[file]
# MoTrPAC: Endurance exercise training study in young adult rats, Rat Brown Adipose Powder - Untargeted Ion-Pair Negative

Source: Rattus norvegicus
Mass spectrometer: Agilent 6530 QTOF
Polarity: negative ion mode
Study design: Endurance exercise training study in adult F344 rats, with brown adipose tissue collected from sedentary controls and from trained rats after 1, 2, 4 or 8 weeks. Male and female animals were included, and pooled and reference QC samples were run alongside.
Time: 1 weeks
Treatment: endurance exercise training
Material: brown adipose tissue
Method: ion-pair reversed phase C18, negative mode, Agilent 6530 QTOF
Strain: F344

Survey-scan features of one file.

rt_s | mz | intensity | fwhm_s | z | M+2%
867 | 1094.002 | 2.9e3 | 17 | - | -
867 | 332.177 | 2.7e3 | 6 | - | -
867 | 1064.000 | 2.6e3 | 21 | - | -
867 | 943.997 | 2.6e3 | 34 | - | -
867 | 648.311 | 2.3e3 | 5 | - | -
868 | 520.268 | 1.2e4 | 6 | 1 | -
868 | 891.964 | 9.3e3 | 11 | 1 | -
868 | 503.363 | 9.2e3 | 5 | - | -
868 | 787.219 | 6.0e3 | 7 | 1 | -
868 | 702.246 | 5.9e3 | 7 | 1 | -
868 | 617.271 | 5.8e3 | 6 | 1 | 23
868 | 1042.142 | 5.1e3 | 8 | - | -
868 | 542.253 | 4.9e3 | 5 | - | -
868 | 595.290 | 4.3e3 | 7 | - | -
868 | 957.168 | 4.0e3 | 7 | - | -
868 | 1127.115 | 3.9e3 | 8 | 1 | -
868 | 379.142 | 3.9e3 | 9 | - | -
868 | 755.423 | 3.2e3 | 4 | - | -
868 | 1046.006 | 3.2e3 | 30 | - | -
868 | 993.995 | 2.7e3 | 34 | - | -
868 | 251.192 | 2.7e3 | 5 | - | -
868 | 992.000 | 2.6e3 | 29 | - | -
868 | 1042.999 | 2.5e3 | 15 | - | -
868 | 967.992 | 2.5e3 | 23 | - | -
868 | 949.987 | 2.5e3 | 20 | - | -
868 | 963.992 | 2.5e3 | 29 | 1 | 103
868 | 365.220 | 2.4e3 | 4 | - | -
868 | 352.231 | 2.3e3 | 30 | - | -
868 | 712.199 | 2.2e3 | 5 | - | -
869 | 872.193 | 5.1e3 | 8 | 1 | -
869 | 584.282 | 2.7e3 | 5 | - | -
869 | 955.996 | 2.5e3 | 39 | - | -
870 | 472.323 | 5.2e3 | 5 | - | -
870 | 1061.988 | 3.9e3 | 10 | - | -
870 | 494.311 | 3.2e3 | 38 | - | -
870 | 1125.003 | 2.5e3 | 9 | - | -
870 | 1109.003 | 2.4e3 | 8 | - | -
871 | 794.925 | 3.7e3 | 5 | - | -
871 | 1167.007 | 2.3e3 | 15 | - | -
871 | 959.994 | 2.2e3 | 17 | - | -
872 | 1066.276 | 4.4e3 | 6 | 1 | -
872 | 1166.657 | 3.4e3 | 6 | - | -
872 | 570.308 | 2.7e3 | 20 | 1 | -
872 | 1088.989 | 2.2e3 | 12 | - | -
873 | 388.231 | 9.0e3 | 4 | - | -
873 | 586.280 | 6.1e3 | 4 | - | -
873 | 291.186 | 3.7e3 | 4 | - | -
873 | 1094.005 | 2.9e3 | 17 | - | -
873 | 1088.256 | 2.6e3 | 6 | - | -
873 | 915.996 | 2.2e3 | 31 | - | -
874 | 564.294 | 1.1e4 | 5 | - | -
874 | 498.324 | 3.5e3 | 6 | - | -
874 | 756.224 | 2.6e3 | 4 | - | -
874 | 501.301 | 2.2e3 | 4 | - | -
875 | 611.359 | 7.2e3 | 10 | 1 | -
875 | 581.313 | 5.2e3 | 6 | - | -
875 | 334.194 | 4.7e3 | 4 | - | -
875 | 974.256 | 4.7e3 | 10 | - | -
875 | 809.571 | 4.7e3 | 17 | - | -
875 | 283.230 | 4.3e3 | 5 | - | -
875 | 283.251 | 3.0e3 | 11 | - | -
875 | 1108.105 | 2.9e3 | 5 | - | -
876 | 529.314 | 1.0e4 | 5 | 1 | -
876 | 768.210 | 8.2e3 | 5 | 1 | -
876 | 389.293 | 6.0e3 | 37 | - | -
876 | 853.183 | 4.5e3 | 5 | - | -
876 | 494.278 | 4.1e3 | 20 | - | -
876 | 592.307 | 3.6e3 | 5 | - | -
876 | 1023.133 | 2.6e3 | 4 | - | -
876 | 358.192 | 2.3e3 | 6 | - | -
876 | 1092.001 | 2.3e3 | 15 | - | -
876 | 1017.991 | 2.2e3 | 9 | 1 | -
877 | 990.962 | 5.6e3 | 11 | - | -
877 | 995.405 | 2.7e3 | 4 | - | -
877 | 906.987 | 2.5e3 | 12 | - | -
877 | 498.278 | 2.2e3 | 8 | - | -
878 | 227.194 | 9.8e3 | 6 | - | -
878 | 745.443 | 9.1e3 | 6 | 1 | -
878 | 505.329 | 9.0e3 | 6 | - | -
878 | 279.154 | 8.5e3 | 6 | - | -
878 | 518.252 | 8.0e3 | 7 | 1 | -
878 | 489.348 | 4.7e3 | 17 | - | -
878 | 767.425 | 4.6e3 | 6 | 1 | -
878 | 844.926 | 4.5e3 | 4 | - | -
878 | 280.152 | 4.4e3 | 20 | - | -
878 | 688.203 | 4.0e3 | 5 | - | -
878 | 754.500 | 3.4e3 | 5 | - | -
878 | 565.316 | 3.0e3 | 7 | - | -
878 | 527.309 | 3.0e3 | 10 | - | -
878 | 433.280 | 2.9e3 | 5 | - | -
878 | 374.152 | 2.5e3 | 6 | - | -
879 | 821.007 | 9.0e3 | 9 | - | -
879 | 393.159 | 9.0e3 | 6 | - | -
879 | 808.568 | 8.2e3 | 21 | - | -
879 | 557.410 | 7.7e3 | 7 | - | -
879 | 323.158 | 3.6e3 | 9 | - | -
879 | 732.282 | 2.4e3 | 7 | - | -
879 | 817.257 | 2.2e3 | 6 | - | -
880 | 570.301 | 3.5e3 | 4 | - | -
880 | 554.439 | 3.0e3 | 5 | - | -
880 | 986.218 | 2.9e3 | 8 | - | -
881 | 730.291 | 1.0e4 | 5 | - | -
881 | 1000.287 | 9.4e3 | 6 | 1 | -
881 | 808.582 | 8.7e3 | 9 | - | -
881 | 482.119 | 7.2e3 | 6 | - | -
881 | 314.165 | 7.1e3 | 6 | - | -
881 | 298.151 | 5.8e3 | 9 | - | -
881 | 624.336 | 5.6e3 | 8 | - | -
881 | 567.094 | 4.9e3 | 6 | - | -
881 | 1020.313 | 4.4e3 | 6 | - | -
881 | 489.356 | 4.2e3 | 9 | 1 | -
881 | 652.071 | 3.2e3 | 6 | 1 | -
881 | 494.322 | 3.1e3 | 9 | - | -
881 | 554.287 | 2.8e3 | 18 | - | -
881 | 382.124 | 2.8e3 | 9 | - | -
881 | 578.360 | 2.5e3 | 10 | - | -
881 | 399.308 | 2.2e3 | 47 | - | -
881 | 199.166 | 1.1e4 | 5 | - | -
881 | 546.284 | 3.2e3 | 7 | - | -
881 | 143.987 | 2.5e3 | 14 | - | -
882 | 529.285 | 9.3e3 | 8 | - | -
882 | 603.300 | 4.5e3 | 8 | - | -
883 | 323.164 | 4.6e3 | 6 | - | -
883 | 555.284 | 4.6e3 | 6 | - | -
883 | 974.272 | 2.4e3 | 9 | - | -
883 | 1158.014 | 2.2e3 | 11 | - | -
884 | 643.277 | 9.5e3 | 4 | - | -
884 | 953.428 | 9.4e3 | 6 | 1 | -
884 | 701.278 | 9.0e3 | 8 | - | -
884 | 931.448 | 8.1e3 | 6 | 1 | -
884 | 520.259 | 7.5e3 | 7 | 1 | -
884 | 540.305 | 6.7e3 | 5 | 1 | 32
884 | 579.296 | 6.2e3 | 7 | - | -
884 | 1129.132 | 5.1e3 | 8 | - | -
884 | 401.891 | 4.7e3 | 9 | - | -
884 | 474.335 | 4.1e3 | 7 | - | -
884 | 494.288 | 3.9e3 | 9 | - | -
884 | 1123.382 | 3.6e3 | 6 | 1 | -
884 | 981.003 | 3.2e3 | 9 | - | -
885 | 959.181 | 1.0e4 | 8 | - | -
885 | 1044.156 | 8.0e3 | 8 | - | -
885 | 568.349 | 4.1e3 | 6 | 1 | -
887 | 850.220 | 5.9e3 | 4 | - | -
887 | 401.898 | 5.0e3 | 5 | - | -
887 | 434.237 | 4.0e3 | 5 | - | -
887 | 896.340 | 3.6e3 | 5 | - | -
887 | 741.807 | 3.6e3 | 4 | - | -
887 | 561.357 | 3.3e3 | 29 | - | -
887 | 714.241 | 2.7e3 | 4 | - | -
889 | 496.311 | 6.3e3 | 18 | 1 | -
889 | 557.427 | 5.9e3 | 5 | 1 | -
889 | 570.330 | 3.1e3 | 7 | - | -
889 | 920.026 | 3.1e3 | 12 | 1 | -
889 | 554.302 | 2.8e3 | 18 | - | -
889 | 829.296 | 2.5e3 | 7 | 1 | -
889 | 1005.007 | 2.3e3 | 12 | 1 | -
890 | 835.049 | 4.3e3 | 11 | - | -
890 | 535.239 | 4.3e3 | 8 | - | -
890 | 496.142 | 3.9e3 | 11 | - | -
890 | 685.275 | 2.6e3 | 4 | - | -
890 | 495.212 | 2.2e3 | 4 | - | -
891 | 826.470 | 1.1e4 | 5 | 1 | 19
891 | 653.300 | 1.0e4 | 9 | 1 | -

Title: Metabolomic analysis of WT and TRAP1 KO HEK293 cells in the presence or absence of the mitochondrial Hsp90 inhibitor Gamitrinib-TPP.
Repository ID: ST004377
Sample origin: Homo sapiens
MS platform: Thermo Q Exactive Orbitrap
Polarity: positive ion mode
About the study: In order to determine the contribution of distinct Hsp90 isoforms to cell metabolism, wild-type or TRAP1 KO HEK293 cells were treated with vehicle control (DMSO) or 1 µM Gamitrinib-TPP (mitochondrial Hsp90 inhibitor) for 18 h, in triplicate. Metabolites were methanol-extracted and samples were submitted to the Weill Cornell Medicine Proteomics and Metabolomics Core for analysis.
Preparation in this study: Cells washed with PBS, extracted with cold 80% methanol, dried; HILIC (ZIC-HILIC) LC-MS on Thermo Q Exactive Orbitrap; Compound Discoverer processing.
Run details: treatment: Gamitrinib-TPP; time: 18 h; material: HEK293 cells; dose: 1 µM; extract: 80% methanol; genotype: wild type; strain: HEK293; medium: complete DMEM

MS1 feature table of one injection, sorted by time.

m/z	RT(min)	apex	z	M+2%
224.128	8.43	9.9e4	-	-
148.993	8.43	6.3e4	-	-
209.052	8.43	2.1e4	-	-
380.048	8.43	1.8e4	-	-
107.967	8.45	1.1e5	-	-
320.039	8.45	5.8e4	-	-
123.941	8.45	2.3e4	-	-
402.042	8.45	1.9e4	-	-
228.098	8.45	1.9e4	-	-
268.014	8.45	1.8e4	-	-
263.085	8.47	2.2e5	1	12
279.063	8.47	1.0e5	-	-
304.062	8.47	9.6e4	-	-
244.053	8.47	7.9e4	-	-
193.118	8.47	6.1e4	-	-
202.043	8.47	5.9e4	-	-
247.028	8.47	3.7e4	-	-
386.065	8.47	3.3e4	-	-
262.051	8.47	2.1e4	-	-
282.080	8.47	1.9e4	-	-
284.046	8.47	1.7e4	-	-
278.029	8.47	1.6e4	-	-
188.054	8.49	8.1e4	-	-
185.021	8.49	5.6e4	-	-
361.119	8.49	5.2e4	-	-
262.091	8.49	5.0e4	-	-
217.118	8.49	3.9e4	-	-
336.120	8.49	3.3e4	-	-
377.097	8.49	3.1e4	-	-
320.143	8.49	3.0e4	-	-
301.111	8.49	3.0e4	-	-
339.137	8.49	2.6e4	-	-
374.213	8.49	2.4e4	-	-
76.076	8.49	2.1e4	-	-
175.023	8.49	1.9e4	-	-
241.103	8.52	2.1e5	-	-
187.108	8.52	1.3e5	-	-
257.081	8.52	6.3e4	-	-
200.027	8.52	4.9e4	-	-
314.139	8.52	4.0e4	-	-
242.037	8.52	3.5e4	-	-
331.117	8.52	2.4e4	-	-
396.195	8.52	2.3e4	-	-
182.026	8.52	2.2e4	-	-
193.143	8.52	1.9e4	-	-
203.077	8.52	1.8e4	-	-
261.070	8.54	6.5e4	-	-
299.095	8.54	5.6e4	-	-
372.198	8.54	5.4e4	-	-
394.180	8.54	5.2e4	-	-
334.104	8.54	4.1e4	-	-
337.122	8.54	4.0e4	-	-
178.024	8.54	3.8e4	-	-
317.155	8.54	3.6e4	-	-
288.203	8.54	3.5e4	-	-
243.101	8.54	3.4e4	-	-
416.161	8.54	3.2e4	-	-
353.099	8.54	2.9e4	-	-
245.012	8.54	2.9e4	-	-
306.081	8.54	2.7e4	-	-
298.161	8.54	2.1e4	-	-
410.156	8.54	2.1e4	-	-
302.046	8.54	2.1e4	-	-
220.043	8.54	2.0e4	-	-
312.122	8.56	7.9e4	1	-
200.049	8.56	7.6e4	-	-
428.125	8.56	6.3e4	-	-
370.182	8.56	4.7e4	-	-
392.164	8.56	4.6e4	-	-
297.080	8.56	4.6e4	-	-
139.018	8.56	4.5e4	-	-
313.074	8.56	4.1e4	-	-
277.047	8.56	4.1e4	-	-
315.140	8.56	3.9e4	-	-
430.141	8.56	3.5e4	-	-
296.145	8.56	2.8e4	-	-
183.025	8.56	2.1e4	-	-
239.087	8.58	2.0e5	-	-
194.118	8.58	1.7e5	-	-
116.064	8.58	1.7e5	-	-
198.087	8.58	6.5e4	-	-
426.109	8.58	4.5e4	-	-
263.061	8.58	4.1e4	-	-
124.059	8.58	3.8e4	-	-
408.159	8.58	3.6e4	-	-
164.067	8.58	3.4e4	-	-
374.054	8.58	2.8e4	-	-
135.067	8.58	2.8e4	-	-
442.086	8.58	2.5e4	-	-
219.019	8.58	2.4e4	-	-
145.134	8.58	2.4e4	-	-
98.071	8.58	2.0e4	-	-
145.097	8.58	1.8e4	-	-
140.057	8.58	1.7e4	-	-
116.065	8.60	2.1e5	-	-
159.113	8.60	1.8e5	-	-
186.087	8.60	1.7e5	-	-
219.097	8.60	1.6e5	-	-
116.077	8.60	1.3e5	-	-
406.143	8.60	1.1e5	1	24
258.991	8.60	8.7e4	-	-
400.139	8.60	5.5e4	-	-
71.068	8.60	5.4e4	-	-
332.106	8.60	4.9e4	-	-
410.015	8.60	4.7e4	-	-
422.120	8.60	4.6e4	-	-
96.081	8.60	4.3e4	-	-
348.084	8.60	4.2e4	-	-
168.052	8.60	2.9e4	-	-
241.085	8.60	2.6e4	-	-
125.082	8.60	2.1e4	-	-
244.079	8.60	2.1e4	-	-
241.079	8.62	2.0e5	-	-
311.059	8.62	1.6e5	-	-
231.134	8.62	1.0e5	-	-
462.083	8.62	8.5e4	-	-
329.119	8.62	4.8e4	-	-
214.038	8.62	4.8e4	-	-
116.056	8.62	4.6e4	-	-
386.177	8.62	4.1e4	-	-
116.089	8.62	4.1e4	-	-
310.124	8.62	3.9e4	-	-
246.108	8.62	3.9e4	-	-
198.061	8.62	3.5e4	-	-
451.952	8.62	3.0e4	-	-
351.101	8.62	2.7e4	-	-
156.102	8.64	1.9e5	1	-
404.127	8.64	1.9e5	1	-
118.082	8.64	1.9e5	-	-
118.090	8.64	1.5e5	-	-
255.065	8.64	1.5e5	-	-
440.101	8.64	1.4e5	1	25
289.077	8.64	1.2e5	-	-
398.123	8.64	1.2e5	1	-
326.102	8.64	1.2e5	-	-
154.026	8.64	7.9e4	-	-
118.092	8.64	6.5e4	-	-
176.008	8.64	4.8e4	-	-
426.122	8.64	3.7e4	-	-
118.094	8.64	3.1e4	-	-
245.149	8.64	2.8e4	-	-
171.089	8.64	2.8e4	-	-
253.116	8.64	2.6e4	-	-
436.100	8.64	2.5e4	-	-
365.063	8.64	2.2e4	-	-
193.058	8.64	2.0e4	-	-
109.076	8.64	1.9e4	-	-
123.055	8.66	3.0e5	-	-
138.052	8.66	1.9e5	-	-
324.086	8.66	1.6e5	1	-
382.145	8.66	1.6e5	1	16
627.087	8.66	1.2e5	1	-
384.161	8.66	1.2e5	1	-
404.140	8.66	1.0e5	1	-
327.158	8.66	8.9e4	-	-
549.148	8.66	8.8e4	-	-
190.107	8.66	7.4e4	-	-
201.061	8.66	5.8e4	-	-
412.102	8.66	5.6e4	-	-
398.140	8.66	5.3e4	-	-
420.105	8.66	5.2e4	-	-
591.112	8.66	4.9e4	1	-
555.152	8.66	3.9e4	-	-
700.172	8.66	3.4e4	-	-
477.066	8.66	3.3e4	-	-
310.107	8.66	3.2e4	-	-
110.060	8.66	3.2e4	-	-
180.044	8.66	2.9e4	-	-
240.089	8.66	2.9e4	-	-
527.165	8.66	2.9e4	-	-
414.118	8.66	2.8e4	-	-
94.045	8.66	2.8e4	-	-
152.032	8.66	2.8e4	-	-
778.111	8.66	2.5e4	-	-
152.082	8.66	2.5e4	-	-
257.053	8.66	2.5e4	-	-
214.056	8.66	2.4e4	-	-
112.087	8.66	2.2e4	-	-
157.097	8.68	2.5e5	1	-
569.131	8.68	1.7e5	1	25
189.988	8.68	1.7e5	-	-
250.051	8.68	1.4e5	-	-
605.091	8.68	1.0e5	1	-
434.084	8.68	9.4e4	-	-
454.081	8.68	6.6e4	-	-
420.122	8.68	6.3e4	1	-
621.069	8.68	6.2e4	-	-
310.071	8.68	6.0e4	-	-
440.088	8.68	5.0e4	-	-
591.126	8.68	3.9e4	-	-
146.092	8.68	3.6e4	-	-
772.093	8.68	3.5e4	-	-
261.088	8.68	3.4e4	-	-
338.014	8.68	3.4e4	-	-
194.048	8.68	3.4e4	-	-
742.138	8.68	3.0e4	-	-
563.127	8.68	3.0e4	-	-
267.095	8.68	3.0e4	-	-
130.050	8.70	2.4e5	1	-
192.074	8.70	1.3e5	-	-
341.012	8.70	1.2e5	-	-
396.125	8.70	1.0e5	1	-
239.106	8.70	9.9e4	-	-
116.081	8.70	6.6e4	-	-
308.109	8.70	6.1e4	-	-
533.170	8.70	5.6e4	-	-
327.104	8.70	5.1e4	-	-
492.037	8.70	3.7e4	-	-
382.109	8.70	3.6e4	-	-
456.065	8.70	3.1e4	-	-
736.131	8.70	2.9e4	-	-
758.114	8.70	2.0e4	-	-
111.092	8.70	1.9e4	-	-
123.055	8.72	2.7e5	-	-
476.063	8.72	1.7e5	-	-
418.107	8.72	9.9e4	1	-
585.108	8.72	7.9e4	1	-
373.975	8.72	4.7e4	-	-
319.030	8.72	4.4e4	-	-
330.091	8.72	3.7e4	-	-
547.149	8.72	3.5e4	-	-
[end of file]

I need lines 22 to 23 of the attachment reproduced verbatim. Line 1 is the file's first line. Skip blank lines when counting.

868 | 702.246 | 5.9e3 | 7 | 1 | -
868 | 617.271 | 5.8e3 | 6 | 1 | 23